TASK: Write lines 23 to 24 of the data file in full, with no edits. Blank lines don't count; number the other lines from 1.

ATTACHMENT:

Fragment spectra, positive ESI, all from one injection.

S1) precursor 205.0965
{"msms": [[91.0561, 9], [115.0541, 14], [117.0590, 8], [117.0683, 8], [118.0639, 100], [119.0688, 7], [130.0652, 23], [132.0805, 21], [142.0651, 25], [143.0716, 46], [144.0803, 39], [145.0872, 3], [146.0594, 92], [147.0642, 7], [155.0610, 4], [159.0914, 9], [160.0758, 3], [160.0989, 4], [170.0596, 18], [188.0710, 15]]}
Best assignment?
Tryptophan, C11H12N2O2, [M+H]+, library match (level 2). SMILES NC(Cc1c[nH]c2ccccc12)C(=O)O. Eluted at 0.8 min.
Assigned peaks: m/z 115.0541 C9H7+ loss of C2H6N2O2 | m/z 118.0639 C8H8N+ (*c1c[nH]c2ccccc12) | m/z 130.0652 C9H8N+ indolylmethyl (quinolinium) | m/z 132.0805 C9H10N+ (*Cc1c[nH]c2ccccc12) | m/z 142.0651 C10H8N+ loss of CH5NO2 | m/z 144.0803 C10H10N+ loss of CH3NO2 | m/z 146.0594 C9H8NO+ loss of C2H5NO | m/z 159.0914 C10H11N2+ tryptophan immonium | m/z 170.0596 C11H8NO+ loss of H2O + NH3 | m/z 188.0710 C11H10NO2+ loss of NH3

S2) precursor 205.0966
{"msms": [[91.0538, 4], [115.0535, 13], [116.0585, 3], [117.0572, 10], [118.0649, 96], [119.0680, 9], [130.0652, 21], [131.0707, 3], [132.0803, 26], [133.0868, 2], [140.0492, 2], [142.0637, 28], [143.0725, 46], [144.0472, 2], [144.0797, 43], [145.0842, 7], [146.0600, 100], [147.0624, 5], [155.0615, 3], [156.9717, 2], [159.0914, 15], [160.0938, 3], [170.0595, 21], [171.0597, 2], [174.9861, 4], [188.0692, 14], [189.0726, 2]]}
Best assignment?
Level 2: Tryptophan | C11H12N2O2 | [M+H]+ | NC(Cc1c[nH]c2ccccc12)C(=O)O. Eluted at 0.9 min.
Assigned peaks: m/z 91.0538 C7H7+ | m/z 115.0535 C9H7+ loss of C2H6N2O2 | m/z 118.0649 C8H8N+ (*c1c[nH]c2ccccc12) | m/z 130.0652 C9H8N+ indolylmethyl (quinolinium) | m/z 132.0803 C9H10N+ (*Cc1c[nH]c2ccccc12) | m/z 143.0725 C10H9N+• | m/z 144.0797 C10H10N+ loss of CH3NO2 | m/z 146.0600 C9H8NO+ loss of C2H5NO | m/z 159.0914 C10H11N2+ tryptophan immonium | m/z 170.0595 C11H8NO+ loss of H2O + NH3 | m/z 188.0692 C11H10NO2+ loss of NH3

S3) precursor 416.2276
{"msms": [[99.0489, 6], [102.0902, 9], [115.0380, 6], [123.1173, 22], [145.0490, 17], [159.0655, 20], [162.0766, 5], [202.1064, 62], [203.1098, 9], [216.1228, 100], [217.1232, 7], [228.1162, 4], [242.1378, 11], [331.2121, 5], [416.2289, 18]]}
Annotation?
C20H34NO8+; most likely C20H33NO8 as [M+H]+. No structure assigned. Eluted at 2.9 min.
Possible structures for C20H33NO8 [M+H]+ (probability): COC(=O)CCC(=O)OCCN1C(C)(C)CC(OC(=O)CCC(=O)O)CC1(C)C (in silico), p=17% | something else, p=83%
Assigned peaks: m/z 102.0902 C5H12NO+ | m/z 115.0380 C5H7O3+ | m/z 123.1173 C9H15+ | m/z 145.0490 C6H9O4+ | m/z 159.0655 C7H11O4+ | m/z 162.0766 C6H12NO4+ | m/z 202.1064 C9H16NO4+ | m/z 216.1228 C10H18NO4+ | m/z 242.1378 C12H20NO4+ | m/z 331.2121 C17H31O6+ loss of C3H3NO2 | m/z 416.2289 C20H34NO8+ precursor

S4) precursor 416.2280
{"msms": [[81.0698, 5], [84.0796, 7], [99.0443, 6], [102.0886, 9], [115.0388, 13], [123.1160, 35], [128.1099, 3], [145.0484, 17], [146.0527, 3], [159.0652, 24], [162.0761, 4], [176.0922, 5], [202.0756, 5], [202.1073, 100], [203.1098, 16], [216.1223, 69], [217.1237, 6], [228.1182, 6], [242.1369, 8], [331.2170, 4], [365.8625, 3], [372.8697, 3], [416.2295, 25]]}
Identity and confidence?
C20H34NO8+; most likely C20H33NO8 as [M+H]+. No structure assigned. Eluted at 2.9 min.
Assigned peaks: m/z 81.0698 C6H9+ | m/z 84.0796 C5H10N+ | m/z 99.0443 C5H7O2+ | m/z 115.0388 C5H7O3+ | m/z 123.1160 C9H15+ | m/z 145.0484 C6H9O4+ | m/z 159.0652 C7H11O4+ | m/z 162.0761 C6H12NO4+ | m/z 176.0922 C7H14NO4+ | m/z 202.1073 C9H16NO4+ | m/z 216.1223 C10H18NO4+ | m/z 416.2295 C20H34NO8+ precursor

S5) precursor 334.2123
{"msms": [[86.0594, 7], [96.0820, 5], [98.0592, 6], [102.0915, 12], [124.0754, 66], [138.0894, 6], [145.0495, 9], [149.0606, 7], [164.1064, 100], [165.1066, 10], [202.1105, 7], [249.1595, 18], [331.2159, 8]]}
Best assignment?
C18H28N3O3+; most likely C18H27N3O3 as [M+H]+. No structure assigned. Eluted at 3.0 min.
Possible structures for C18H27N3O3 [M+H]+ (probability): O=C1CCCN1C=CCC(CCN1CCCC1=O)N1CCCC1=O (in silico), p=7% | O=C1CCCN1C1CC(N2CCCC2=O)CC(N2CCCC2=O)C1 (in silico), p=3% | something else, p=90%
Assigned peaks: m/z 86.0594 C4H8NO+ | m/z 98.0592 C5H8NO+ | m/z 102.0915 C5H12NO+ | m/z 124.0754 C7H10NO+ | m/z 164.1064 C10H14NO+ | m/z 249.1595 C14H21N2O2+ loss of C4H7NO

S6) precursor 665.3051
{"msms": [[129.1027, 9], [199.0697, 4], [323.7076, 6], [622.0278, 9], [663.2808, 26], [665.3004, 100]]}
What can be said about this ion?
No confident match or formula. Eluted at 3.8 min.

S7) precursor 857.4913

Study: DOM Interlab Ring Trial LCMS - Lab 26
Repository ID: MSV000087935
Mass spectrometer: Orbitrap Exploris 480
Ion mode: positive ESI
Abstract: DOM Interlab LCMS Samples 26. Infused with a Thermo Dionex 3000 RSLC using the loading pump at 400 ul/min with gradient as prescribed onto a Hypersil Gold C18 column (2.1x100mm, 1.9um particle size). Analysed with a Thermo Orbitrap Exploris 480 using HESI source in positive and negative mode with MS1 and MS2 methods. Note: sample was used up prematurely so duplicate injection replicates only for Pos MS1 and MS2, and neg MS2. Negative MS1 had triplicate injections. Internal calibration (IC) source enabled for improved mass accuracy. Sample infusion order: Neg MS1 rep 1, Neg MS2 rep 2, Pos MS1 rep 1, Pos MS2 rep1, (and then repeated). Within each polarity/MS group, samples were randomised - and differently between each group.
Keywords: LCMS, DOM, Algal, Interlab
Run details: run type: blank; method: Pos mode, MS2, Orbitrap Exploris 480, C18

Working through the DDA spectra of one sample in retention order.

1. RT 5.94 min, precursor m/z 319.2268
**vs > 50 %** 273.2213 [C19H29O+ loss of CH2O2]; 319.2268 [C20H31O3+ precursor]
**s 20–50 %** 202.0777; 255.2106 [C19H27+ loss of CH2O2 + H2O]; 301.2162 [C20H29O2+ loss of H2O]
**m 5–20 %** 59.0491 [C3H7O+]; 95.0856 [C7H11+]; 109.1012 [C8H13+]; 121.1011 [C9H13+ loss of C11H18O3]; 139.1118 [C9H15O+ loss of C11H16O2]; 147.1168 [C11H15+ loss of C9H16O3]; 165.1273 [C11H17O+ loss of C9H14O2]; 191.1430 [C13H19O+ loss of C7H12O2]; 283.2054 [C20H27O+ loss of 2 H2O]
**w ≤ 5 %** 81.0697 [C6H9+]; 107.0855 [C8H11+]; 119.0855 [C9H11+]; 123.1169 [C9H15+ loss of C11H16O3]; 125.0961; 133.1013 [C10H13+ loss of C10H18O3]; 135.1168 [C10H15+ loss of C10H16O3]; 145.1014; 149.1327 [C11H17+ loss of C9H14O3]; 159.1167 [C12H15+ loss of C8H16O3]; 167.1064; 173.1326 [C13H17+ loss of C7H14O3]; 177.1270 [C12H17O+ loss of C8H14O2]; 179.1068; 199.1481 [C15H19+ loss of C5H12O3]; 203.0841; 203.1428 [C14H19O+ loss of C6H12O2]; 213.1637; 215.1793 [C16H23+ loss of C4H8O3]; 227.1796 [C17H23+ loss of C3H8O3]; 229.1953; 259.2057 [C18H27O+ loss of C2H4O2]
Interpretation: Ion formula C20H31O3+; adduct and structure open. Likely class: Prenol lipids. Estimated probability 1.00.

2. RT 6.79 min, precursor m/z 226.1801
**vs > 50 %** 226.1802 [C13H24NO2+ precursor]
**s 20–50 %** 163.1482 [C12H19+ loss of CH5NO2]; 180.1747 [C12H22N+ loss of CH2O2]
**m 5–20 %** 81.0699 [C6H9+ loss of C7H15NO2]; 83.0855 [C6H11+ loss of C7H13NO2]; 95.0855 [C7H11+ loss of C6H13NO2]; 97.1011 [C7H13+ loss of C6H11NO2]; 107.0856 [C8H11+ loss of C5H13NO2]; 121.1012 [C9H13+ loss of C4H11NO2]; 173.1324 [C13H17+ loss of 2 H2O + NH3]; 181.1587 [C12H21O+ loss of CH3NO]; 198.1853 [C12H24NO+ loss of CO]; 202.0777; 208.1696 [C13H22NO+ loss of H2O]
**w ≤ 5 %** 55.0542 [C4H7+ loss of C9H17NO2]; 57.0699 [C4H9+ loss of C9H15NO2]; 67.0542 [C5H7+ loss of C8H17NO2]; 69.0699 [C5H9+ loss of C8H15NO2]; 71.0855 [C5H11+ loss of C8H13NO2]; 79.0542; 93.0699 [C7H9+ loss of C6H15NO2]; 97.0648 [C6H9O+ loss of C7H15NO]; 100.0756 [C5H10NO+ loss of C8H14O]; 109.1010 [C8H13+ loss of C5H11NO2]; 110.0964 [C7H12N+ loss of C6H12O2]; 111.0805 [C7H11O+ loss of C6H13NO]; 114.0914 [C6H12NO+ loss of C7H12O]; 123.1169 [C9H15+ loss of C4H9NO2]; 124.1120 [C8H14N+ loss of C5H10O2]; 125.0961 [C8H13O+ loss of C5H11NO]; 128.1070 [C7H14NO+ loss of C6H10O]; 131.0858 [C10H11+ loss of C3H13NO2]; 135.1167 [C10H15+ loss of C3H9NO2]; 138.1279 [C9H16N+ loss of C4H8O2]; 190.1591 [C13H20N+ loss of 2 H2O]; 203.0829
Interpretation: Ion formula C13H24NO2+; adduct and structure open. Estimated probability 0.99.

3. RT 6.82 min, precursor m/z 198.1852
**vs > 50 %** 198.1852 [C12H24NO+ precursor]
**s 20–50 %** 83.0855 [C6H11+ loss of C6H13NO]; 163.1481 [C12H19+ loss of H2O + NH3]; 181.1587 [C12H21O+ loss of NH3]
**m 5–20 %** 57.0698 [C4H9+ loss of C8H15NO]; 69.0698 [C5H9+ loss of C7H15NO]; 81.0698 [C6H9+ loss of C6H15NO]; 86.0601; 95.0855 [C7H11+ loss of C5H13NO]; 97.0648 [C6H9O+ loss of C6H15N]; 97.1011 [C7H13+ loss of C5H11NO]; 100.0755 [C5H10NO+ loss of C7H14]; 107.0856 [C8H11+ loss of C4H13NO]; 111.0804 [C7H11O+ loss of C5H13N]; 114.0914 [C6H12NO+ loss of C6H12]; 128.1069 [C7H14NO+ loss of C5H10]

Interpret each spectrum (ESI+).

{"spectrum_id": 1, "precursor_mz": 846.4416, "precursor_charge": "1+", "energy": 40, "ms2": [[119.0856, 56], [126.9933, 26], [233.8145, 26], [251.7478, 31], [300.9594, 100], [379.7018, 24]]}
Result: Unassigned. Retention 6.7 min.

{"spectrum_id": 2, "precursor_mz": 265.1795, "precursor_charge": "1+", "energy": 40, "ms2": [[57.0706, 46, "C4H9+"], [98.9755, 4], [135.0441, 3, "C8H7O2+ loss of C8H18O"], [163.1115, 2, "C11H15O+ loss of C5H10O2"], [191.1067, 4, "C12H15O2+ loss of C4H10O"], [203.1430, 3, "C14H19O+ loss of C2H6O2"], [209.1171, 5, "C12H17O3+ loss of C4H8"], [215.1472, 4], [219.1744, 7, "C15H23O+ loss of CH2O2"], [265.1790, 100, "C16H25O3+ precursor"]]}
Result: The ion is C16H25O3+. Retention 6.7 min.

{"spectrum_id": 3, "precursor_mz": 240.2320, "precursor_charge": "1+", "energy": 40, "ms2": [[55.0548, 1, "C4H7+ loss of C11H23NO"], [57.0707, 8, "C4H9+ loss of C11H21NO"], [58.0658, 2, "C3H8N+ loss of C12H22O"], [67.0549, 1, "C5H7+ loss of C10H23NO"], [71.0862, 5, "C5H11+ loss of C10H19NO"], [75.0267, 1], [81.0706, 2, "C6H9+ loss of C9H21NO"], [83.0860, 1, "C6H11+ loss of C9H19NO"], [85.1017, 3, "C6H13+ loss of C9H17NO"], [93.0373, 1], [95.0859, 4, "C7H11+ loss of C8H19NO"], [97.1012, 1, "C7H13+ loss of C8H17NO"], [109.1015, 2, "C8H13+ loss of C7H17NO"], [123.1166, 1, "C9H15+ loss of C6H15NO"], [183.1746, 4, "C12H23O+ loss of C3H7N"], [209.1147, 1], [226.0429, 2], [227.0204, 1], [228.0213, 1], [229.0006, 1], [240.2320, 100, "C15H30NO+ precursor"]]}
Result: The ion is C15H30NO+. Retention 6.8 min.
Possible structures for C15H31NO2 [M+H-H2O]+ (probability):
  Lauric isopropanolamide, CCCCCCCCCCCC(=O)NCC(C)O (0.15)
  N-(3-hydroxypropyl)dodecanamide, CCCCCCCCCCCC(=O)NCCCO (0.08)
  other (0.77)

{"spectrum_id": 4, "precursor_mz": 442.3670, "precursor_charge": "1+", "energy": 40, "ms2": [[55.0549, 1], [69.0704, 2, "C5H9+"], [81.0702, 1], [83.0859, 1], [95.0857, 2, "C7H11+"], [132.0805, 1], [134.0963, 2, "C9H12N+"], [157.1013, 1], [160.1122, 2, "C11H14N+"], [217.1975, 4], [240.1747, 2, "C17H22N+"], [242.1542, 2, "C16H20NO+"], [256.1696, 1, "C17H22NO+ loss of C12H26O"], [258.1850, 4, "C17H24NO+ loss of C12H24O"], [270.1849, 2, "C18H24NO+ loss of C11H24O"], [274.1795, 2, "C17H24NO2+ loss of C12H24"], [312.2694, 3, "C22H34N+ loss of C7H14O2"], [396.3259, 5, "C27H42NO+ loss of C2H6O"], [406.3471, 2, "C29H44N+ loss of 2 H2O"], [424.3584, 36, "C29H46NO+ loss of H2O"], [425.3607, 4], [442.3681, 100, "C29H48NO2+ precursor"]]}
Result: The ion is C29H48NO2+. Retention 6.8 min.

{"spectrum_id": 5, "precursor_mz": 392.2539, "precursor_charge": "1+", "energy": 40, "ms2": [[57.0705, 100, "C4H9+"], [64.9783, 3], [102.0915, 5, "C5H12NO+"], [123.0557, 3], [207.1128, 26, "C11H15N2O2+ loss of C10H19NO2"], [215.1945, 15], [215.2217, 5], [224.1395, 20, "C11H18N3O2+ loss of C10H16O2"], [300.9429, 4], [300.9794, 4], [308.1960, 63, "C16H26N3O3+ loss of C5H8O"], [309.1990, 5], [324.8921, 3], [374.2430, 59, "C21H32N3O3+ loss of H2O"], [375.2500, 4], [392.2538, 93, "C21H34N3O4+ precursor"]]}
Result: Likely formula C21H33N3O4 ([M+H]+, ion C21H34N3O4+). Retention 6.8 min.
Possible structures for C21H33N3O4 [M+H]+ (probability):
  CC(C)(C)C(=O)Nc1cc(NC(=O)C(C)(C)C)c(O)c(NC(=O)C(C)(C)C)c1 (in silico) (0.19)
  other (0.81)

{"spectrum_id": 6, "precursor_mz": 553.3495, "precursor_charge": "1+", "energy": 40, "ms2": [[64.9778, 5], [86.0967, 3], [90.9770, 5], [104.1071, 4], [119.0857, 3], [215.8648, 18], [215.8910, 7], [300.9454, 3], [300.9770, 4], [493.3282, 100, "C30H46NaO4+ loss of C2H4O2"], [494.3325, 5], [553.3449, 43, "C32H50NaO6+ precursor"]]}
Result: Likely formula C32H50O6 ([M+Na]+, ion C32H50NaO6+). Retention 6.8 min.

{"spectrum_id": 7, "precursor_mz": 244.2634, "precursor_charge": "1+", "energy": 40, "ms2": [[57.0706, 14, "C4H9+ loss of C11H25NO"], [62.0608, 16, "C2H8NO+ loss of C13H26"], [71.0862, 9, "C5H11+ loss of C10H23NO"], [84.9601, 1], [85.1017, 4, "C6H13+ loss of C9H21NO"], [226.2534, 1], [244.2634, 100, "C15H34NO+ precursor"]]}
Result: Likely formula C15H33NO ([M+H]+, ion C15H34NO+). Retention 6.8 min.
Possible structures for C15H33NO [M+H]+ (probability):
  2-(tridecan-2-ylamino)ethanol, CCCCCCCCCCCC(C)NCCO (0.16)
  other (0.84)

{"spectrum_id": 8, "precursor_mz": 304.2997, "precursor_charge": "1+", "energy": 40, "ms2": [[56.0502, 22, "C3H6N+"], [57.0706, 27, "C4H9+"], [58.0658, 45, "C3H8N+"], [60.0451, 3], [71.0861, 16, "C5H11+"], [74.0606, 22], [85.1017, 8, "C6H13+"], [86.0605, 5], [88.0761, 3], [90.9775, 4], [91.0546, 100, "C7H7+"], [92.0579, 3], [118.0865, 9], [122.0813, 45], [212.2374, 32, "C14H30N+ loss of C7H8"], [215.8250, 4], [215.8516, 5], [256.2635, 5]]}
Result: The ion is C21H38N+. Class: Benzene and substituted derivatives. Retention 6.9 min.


S5) precursor 334.2123
{"msms": [[86.0594, 7], [96.0820, 5], [98.0592, 6], [102.0915, 12], [124.0754, 66], [138.0894, 6], [145.0495, 9], [149.0606, 7], [164.1064, 100], [165.1066, 10], [202.1105, 7], [249.1595, 18], [331.2159, 8]]}